Promises and Prohibitions

This is from an essay called “The Politics of Gentleness” by theologian Stanley Hauerwas:

”… we live in a time when people believe they have no story except the story they chose when they thought they had no story. That’s ‘freedom’ in a society shaped by liberal political theory. If you don’t believe that’s true of you, just ask yourself whether you believe someone should be held responsible for a decision they made when they didn’t know what they were doing. Most of us don’t; this ethos of freedom is deep in our souls. We believe we should be held responsible only for the things we freely chose when we know what we were doing.”

“The problem with this way of thinking is that it makes marriage unintelligible. How do we ever know what we are doing when we promise lifelong monogamous fidelity? Christians are required to marry before witnesses in church so we can hold them to the promises they made when they didn’t know what they were doing. If marriage renders this understanding of freedom unintelligible, try having children. You never get the ones you wanted. Yet we still feel extraordinary pressure to raise our children in such a way that they will not have to suffer for our convictions. Otherwise, we think they would not be ‘free.’ But this just reveals that we do not know why we’re having children. And this has everything to do with the deep assumptions about freedom that now shape our lives. We believe that we should produce people who have no story except the story they chose when they had no story. So our children grow up thinking that freedom is the choice between a Sony and a Panasonic.”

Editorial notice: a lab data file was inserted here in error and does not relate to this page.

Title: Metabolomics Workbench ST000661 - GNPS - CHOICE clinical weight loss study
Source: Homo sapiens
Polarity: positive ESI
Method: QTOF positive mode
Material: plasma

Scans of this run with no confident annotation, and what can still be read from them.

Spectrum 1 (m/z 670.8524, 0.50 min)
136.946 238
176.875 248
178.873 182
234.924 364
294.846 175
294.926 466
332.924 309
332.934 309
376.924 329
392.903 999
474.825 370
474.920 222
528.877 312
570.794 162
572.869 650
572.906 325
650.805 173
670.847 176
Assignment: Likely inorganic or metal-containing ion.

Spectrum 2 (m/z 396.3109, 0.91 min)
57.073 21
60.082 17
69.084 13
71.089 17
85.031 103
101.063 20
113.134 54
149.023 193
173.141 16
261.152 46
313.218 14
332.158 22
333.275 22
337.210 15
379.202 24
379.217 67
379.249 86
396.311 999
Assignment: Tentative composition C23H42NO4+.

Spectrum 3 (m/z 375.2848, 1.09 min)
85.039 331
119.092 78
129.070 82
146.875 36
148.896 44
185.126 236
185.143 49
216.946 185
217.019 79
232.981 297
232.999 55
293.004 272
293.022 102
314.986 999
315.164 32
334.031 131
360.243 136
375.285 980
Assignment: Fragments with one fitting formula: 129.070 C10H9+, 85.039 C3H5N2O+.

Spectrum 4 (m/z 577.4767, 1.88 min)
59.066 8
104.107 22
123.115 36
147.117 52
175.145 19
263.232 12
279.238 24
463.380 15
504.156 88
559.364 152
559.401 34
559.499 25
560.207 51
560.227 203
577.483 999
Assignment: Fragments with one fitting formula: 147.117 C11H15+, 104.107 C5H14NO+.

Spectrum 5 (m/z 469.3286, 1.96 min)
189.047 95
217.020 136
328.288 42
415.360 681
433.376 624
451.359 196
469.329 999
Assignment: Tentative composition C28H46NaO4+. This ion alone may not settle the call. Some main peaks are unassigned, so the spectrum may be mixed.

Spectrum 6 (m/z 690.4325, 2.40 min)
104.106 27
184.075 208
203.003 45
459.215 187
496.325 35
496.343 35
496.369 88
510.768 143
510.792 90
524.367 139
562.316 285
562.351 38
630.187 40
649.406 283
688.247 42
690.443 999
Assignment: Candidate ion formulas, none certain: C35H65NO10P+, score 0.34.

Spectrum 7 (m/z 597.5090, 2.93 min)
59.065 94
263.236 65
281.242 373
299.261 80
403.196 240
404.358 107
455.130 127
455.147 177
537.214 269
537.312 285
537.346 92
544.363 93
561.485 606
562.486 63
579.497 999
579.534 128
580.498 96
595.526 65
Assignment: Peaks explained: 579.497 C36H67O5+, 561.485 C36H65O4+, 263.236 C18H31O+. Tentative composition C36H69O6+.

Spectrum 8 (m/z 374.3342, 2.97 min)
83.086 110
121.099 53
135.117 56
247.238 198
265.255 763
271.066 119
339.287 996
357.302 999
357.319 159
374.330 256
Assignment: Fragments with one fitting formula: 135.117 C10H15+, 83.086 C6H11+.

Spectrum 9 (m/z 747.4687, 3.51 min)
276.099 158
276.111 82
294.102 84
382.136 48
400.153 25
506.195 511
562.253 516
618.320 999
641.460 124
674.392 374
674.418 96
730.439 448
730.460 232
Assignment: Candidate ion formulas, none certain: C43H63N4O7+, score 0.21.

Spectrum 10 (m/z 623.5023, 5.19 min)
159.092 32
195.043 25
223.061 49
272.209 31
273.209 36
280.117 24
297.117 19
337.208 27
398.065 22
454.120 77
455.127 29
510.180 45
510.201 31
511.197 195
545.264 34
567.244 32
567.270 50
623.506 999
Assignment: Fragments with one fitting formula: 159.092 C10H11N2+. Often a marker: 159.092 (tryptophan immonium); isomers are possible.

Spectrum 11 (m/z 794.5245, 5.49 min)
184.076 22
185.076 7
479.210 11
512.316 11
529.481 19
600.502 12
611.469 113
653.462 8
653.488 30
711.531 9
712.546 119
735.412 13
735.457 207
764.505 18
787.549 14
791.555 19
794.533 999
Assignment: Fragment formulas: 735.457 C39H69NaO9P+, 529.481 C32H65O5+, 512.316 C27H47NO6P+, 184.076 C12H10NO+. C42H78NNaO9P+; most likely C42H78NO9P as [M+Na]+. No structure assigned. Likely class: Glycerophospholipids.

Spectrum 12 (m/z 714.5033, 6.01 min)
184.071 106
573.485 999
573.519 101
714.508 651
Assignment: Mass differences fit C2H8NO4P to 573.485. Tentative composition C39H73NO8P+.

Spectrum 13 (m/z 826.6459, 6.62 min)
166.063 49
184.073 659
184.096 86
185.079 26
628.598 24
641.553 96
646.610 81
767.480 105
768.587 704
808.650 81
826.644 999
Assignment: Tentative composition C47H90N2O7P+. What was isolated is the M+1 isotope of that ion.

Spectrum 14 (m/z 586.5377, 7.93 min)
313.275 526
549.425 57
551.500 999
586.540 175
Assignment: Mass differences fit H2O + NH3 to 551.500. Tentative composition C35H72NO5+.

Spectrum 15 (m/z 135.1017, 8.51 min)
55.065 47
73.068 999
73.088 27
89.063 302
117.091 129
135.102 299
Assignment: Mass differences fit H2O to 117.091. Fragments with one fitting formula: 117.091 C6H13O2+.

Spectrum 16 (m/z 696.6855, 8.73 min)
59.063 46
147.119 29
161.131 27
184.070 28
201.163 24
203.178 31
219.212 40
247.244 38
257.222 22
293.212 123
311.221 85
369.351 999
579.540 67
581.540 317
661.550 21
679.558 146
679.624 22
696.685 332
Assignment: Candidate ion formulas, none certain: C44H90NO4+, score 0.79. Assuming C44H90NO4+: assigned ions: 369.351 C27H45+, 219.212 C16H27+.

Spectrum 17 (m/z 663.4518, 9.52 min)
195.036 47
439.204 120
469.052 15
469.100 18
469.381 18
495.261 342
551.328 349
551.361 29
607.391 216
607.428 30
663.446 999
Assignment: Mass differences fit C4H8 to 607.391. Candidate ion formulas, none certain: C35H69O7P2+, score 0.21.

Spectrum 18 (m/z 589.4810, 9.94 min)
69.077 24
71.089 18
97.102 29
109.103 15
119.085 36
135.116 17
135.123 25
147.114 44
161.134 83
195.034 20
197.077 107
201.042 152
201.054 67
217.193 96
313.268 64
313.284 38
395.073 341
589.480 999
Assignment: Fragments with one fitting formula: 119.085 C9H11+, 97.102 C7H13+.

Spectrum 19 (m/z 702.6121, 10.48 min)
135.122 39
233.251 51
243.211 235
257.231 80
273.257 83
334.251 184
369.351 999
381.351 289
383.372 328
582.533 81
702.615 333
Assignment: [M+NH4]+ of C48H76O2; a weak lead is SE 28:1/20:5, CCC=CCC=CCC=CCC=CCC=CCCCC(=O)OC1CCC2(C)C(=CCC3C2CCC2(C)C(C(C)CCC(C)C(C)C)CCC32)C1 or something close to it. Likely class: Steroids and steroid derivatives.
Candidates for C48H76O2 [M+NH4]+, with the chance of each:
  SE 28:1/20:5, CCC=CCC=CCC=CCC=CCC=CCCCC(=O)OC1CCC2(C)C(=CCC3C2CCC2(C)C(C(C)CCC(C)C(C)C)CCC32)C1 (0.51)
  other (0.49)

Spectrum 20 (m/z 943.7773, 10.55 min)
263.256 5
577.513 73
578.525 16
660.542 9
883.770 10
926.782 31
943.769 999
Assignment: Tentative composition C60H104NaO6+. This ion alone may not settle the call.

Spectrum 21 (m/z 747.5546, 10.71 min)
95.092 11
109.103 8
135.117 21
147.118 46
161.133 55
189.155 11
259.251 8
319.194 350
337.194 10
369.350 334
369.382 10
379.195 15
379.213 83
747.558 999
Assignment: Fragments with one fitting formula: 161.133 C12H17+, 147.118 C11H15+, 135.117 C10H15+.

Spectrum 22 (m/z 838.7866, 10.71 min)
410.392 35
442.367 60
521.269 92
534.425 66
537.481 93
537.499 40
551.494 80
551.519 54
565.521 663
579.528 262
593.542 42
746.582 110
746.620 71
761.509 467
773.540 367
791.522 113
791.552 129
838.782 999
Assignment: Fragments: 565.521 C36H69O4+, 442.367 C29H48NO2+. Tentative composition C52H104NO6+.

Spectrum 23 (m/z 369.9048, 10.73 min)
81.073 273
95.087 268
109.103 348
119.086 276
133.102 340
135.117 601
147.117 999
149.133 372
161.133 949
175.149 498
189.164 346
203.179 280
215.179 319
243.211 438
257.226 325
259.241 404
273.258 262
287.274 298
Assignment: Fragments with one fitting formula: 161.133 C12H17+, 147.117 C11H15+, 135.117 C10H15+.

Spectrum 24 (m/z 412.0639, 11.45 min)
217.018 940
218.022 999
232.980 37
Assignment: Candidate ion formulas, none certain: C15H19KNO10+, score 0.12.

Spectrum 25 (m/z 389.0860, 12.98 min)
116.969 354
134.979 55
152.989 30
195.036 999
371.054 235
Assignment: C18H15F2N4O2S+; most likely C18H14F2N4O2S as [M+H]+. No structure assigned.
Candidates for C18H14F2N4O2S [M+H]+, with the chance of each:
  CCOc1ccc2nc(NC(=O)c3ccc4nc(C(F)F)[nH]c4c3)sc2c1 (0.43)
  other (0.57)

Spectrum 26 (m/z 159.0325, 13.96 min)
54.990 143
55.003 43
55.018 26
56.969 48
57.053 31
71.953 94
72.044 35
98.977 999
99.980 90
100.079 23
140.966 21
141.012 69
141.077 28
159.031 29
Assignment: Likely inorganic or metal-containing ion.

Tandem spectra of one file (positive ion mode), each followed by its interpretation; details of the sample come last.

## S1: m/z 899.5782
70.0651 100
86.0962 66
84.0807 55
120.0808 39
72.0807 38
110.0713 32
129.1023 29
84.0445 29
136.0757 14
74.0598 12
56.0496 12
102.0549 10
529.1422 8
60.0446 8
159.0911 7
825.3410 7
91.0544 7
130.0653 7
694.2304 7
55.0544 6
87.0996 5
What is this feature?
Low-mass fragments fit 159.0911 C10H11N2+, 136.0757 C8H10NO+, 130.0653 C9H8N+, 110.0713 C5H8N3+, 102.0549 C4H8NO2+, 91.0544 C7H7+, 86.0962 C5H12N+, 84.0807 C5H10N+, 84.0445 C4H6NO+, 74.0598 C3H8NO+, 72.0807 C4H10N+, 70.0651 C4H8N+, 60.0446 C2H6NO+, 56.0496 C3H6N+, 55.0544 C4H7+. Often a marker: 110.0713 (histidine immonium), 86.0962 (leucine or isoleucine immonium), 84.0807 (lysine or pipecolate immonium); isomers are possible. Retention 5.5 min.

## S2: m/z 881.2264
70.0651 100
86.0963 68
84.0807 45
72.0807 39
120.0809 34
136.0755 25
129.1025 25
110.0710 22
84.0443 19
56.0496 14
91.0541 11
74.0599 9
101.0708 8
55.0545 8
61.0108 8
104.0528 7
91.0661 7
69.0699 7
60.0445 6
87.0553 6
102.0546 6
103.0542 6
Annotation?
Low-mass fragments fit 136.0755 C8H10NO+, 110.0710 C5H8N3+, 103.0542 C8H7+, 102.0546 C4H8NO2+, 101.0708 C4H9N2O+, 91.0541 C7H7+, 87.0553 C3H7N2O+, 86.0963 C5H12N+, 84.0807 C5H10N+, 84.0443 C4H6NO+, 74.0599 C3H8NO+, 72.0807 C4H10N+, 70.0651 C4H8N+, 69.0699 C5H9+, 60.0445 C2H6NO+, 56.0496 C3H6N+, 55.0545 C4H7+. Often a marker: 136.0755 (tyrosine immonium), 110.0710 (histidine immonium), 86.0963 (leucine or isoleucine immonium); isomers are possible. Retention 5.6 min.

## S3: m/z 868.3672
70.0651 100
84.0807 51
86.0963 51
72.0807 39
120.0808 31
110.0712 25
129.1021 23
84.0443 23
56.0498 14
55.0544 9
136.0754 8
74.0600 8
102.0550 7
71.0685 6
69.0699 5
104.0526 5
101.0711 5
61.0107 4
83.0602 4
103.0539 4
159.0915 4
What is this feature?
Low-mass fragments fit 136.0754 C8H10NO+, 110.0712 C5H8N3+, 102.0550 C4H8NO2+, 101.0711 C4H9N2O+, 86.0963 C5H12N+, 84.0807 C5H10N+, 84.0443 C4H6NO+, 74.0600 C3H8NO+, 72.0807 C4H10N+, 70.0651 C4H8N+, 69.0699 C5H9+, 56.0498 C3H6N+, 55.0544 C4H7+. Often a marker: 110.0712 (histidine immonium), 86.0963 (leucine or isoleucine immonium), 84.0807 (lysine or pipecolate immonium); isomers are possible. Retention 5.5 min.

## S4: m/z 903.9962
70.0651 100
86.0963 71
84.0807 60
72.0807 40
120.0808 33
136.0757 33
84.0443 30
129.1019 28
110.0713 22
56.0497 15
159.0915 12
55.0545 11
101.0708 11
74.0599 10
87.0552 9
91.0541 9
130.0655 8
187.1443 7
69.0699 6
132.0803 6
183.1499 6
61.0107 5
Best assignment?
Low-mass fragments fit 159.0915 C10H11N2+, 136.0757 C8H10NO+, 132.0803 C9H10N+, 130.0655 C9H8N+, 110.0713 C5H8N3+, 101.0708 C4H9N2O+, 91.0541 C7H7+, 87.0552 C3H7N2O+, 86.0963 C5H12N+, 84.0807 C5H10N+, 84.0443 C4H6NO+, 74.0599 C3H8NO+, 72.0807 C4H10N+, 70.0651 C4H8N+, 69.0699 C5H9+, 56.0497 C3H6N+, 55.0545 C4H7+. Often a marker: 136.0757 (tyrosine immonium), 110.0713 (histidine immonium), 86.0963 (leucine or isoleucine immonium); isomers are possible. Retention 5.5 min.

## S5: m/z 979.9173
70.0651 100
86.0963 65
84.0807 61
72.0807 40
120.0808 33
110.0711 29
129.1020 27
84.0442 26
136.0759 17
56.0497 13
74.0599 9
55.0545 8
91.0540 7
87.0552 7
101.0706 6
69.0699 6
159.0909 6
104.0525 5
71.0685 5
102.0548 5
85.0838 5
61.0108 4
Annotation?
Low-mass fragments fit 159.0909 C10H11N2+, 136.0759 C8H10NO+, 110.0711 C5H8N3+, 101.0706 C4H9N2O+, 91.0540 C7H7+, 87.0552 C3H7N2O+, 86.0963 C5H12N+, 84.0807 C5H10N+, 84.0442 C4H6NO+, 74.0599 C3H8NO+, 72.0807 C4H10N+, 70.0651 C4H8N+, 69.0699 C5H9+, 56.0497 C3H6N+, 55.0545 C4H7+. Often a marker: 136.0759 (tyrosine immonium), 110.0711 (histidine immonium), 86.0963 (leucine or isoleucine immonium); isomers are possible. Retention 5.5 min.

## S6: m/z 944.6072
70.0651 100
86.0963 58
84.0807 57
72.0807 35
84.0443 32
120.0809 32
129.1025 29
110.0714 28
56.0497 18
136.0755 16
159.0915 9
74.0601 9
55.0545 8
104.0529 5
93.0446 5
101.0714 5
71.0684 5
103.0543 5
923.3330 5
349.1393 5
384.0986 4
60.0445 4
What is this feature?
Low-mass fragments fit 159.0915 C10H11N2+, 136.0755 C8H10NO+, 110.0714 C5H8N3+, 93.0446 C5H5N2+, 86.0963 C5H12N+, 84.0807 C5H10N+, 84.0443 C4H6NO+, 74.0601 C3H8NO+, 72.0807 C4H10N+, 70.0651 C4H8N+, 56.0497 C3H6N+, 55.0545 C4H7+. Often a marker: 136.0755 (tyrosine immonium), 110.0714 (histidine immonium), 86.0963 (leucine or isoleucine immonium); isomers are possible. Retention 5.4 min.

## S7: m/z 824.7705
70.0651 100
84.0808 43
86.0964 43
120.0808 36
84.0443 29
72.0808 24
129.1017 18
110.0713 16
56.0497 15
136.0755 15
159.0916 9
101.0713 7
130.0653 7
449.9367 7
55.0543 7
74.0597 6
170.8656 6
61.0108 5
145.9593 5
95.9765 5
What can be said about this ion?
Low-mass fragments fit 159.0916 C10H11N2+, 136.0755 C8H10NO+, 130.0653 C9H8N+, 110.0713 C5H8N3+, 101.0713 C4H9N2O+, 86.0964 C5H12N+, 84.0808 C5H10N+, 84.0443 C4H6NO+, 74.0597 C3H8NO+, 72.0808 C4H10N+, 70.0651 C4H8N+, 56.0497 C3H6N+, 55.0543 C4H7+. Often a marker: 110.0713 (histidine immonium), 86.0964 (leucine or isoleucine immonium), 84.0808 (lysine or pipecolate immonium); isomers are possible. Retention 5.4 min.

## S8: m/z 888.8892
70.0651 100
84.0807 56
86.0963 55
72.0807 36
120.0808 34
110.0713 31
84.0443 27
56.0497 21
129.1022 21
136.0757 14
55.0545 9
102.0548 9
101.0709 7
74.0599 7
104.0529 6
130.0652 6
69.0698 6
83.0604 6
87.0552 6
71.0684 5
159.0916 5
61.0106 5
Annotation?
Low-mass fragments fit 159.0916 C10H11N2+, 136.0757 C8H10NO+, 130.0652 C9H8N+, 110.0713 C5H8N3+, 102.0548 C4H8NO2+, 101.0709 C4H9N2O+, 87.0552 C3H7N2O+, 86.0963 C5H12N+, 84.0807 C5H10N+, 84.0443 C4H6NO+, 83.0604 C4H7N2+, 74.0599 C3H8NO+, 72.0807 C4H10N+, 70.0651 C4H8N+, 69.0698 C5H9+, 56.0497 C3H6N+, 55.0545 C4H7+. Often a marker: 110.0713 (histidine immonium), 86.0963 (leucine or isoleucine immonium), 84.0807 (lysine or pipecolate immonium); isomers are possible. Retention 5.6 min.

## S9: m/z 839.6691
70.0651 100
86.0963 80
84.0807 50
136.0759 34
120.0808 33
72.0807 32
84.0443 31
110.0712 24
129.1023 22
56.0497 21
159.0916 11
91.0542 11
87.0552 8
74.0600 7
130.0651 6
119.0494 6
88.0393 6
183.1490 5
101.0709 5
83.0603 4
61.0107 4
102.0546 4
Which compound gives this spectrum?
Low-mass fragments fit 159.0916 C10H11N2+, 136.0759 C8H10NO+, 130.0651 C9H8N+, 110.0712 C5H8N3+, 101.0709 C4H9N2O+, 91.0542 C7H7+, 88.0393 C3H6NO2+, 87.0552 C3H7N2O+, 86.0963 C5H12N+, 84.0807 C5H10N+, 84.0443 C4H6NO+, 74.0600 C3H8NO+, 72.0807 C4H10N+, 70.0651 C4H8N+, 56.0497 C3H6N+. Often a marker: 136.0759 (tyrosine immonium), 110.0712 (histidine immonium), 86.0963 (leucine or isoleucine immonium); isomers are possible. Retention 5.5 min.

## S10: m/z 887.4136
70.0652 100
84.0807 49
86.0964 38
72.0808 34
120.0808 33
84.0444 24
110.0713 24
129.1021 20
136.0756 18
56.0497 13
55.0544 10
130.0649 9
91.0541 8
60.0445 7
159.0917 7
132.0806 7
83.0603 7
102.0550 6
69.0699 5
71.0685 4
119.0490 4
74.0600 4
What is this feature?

Think how many fairy-stories feature decisions made by people who don’t know what they’re doing. In “On Fairy-Stories,” J.R.R. Tolkien notes that the point of the story of the princess and frog lies “in the necessity of keeping promises (even those with intolerable consequences) that, together with observing prohibitions, runs through all of Fairyland. This is one of the notes of the horns of Elfland, and not a dim note.”

In the old stories, promises must be kept even if they were made uncomprehendingly, even if their consequences are intolerable. This makes me think of a claim from Writing the Breakout Novel by literary agent Donald Maass, regarding what kind of stories sell — “there are two character qualities that leave a deeper, more lasting and powerful impression of a character than any other: Forgiveness and self-sacrifice.”

Posted in Everything Unfinished and tagged . Bookmark the permalink. Trackbacks are closed, but you can post a comment.